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Niemann-Pick disease

Reviewed January 2015

What is Niemann-Pick disease?

Niemann-Pick disease is a condition that affects many body systems. It has a wide range of symptoms that vary in severity. Niemann-Pick disease is divided into four main types: type A, type B, type C1, and type C2. These types are classified on the basis of genetic cause and the signs and symptoms of the condition.

Infants with Niemann-Pick disease type A usually develop an enlarged liver and spleen (hepatosplenomegaly) by age 3 months and fail to gain weight and grow at the expected rate (failure to thrive). The affected children develop normally until around age 1 year when they experience a progressive loss of mental abilities and movement (psychomotor regression). Children with Niemann-Pick disease type A also develop widespread lung damage (interstitial lung disease) that can cause recurrent lung infections and eventually lead to respiratory failure. All affected children have an eye abnormality called a cherry-red spot, which can be identified with an eye examination. Children with Niemann-Pick disease type A generally do not survive past early childhood.

Niemann-Pick disease type B usually presents in mid-childhood. The signs and symptoms of this type are similar to type A, but not as severe. People with Niemann-Pick disease type B often have hepatosplenomegaly, recurrent lung infections, and a low number of platelets in the blood (thrombocytopenia). They also have short stature and slowed mineralization of bone (delayed bone age). About one-third of affected individuals have the cherry-red spot eye abnormality or neurological impairment. People with Niemann-Pick disease type B usually survive into adulthood.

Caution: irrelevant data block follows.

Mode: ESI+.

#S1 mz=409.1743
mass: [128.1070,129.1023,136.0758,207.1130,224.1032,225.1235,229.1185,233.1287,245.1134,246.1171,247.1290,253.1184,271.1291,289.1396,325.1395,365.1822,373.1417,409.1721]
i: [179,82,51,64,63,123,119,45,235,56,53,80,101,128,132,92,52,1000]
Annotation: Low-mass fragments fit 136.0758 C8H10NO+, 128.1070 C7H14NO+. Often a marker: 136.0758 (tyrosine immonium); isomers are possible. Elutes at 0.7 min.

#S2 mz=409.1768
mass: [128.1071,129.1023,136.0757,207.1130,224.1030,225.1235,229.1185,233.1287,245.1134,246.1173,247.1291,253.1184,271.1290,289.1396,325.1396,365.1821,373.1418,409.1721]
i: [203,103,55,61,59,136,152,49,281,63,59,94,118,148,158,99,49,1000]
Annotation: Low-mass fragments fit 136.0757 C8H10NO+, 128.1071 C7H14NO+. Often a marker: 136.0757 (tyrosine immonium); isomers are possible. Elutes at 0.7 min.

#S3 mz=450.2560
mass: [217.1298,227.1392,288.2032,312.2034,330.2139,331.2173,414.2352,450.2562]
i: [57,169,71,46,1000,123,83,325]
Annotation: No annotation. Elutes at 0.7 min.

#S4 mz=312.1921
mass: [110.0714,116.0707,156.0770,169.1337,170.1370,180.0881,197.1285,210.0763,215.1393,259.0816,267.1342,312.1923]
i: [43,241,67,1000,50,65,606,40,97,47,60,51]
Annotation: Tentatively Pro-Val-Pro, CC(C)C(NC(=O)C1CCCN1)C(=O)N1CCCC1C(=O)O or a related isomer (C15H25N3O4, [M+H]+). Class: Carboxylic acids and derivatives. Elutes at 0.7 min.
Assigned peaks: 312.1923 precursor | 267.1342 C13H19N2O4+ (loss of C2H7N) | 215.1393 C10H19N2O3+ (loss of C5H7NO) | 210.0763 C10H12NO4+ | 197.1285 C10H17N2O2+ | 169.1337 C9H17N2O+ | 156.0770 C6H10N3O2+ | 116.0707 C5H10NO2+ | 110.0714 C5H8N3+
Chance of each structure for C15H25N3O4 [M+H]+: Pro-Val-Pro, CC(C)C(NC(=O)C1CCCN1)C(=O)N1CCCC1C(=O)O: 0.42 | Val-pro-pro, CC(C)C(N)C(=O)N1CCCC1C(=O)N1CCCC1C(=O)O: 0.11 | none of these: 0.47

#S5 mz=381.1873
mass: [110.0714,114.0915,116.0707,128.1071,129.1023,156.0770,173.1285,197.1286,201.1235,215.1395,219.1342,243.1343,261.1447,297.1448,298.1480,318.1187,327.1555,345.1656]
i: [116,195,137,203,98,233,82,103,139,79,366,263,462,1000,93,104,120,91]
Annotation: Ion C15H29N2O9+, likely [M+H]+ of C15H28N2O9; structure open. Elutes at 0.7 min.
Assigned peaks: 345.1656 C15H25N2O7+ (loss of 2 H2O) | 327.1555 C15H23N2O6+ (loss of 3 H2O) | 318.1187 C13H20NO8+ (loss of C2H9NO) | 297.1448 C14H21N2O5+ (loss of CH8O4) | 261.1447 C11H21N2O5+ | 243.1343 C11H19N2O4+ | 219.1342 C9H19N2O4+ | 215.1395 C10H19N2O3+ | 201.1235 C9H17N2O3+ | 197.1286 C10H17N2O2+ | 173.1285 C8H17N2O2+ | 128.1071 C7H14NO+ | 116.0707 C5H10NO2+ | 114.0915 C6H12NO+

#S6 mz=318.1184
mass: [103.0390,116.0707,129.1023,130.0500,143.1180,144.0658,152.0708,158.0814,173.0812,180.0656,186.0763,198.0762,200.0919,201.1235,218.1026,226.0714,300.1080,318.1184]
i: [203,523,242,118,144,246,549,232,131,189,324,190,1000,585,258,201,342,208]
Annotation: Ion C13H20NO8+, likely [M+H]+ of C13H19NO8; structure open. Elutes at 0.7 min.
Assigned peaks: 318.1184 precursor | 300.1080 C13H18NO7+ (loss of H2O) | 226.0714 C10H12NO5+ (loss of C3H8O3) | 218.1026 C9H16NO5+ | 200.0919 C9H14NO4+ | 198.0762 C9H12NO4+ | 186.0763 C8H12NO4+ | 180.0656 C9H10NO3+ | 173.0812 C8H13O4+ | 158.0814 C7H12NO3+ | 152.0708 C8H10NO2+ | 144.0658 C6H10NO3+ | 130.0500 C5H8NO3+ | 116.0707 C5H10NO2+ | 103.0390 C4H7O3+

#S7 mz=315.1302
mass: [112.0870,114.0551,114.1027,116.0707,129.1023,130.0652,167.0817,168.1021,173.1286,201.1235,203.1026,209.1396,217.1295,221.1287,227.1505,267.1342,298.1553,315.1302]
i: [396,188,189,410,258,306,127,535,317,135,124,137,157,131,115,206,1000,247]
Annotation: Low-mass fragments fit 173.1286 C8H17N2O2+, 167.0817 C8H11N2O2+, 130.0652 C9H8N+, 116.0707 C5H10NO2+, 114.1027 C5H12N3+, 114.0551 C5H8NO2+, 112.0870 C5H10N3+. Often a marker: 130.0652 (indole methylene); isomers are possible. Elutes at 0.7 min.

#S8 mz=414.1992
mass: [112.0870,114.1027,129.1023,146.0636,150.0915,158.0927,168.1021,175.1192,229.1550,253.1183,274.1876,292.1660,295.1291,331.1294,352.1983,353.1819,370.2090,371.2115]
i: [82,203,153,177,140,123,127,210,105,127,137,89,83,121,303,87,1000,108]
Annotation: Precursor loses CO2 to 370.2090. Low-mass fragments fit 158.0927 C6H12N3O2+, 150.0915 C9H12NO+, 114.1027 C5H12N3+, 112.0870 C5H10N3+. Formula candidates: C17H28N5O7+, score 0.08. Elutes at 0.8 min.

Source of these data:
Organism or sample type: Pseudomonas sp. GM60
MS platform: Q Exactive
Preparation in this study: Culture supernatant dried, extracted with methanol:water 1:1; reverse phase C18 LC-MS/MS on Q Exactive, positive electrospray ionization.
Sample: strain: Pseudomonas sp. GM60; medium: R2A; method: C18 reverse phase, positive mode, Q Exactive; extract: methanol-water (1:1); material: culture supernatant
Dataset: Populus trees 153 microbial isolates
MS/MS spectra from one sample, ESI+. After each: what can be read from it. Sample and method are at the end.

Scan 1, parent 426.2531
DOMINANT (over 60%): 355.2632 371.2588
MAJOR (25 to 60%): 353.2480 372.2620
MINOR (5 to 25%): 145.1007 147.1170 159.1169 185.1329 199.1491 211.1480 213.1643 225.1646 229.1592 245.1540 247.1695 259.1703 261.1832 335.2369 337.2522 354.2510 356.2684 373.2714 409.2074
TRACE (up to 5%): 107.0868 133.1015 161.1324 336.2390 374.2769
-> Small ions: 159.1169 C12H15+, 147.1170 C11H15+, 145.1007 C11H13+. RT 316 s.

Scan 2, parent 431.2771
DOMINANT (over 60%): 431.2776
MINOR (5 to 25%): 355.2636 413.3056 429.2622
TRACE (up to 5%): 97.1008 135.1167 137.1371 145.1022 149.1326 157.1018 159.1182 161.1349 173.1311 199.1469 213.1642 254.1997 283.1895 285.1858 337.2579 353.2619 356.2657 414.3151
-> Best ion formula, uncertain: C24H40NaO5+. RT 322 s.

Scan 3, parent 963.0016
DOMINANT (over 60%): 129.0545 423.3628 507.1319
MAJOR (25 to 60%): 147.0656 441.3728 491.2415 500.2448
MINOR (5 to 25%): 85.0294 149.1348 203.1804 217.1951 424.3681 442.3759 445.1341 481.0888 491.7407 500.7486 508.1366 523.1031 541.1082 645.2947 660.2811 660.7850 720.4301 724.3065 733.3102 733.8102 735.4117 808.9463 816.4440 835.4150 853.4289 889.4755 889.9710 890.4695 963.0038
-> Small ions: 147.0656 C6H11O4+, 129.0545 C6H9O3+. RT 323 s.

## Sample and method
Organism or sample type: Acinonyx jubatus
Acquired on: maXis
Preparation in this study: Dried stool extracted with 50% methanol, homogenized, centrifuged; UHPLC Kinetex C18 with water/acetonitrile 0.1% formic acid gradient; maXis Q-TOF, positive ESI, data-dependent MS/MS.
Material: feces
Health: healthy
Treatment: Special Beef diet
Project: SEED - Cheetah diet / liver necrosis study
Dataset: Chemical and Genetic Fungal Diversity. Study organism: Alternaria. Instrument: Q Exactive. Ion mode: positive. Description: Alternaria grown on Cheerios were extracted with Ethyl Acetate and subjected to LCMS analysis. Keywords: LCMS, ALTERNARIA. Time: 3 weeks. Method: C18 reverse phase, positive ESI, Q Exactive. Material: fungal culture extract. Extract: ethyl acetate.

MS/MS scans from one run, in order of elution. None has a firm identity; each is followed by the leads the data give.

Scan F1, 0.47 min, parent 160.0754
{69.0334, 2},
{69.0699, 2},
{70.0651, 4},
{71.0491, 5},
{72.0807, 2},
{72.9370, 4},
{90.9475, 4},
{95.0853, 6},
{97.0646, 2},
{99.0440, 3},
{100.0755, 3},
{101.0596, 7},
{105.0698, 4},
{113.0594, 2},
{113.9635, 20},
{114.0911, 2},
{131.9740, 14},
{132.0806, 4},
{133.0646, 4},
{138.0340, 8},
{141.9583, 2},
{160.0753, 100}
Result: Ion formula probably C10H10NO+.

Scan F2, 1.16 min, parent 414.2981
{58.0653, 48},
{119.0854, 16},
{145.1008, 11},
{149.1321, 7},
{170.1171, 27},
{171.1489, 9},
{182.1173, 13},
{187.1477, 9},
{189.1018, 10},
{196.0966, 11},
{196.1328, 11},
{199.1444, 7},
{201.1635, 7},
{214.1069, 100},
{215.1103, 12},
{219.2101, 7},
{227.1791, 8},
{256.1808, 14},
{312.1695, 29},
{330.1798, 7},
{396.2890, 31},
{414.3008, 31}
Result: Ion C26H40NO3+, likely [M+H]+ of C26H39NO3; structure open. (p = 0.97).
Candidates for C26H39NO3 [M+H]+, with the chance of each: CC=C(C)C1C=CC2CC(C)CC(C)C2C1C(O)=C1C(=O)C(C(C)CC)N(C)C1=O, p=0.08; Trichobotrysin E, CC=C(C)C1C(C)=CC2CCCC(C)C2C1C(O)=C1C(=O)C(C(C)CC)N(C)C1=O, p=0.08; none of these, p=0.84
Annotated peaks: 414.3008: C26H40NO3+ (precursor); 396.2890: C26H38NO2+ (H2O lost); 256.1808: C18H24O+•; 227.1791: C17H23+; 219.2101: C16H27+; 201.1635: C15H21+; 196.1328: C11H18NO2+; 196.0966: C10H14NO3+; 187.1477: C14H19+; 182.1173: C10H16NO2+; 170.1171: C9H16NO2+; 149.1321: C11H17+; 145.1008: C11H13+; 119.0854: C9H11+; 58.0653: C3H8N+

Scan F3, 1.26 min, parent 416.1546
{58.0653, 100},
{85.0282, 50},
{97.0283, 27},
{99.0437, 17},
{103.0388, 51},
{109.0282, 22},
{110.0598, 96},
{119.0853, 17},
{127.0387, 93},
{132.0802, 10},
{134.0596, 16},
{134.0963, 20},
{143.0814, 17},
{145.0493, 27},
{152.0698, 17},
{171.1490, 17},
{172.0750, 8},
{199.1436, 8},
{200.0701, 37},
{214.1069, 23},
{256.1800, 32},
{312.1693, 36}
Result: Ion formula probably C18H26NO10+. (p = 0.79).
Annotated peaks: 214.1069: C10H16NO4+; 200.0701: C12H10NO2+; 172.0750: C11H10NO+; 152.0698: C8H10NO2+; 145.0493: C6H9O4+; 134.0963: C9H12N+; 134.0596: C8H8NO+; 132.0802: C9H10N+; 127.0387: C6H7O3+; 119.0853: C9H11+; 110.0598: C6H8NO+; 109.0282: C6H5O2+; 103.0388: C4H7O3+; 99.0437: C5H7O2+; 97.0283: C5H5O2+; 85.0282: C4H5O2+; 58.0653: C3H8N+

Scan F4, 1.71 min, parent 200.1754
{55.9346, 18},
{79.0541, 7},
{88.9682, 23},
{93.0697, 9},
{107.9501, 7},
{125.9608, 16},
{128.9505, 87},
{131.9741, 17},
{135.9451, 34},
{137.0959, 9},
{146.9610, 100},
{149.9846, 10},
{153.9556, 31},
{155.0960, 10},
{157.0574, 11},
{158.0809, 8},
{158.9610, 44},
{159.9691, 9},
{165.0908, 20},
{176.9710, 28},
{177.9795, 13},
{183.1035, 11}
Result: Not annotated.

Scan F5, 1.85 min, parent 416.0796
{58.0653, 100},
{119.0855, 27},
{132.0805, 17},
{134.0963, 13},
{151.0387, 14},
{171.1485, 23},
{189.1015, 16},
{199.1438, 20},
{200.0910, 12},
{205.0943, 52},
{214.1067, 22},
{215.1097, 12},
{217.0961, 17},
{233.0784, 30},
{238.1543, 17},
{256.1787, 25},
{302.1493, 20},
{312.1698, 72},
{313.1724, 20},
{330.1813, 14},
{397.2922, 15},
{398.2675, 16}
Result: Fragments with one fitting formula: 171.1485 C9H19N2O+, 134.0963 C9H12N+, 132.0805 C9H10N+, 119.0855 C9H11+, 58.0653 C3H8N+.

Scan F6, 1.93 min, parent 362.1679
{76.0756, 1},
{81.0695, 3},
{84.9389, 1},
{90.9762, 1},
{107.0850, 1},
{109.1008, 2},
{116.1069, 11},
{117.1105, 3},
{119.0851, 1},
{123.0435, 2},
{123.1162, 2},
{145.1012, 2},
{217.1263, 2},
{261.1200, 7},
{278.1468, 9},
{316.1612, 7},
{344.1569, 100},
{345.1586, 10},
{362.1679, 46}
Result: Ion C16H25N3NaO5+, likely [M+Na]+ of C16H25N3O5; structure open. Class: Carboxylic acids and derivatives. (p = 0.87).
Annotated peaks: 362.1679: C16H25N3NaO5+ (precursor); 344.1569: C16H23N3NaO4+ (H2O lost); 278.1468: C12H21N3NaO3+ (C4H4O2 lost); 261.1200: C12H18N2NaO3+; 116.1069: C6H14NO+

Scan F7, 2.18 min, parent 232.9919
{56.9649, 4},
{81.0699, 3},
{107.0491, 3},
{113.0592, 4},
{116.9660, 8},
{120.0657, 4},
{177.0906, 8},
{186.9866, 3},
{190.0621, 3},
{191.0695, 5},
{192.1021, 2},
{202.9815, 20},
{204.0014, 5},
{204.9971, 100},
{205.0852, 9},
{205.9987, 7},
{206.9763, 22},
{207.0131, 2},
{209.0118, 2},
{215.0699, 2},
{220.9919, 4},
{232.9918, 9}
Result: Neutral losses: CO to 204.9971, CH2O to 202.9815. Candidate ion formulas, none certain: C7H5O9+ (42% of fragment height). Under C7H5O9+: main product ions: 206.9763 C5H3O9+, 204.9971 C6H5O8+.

The signs and symptoms of Niemann-Pick disease types C1 and C2 are very similar; these types differ only in their genetic cause. Niemann-Pick disease types C1 and C2 usually become apparent in childhood, although signs and symptoms can develop at any time. People with these types usually develop difficulty coordinating movements (ataxia), an inability to move the eyes vertically (vertical supranuclear gaze palsy), poor muscle tone (dystonia), severe liver disease, and interstitial lung disease. Individuals with Niemann-Pick disease types C1 and C2 have problems with speech and swallowing that worsen over time, eventually interfering with feeding. Affected individuals often experience progressive decline in intellectual function and about one-third have seizures. People with these types may survive into adulthood.

How common is Niemann-Pick disease?

Niemann-Pick disease types A and B is estimated to affect 1 in 250,000 individuals. Niemann-Pick disease type A occurs more frequently among individuals of Ashkenazi (eastern and central European) Jewish descent than in the general population. The incidence within the Ashkenazi population is approximately 1 in 40,000 individuals.

Combined, Niemann-Pick disease types C1 and C2 are estimated to affect 1 in 150,000 individuals; however, type C1 is by far the more common type, accounting for 95 percent of cases. The disease occurs more frequently in people of French-Acadian descent in Nova Scotia. In Nova Scotia, a population of affected French-Acadians were previously designated as having Niemann-Pick disease type D, however, it was shown that these individuals have mutations in the gene associated with Niemann-Pick disease type C1.

What genes are related to Niemann-Pick disease?

Niemann-Pick disease types A and B is caused by mutations in the SMPD1 gene. This gene provides instructions for producing an enzyme called acid sphingomyelinase. This enzyme is found in lysosomes, which are compartments within cells that break down and recycle different types of molecules. Acid sphingomyelinase is responsible for the conversion of a fat (lipid) called sphingomyelin into another type of lipid called ceramide. Mutations in SMPD1 lead to a shortage of acid sphingomyelinase, which results in reduced break down of sphingomyelin, causing this fat to accumulate in cells. This fat buildup causes cells to malfunction and eventually die. Over time, cell loss impairs function of tissues and organs including the brain, lungs, spleen, and liver in people with Niemann-Pick disease types A and B.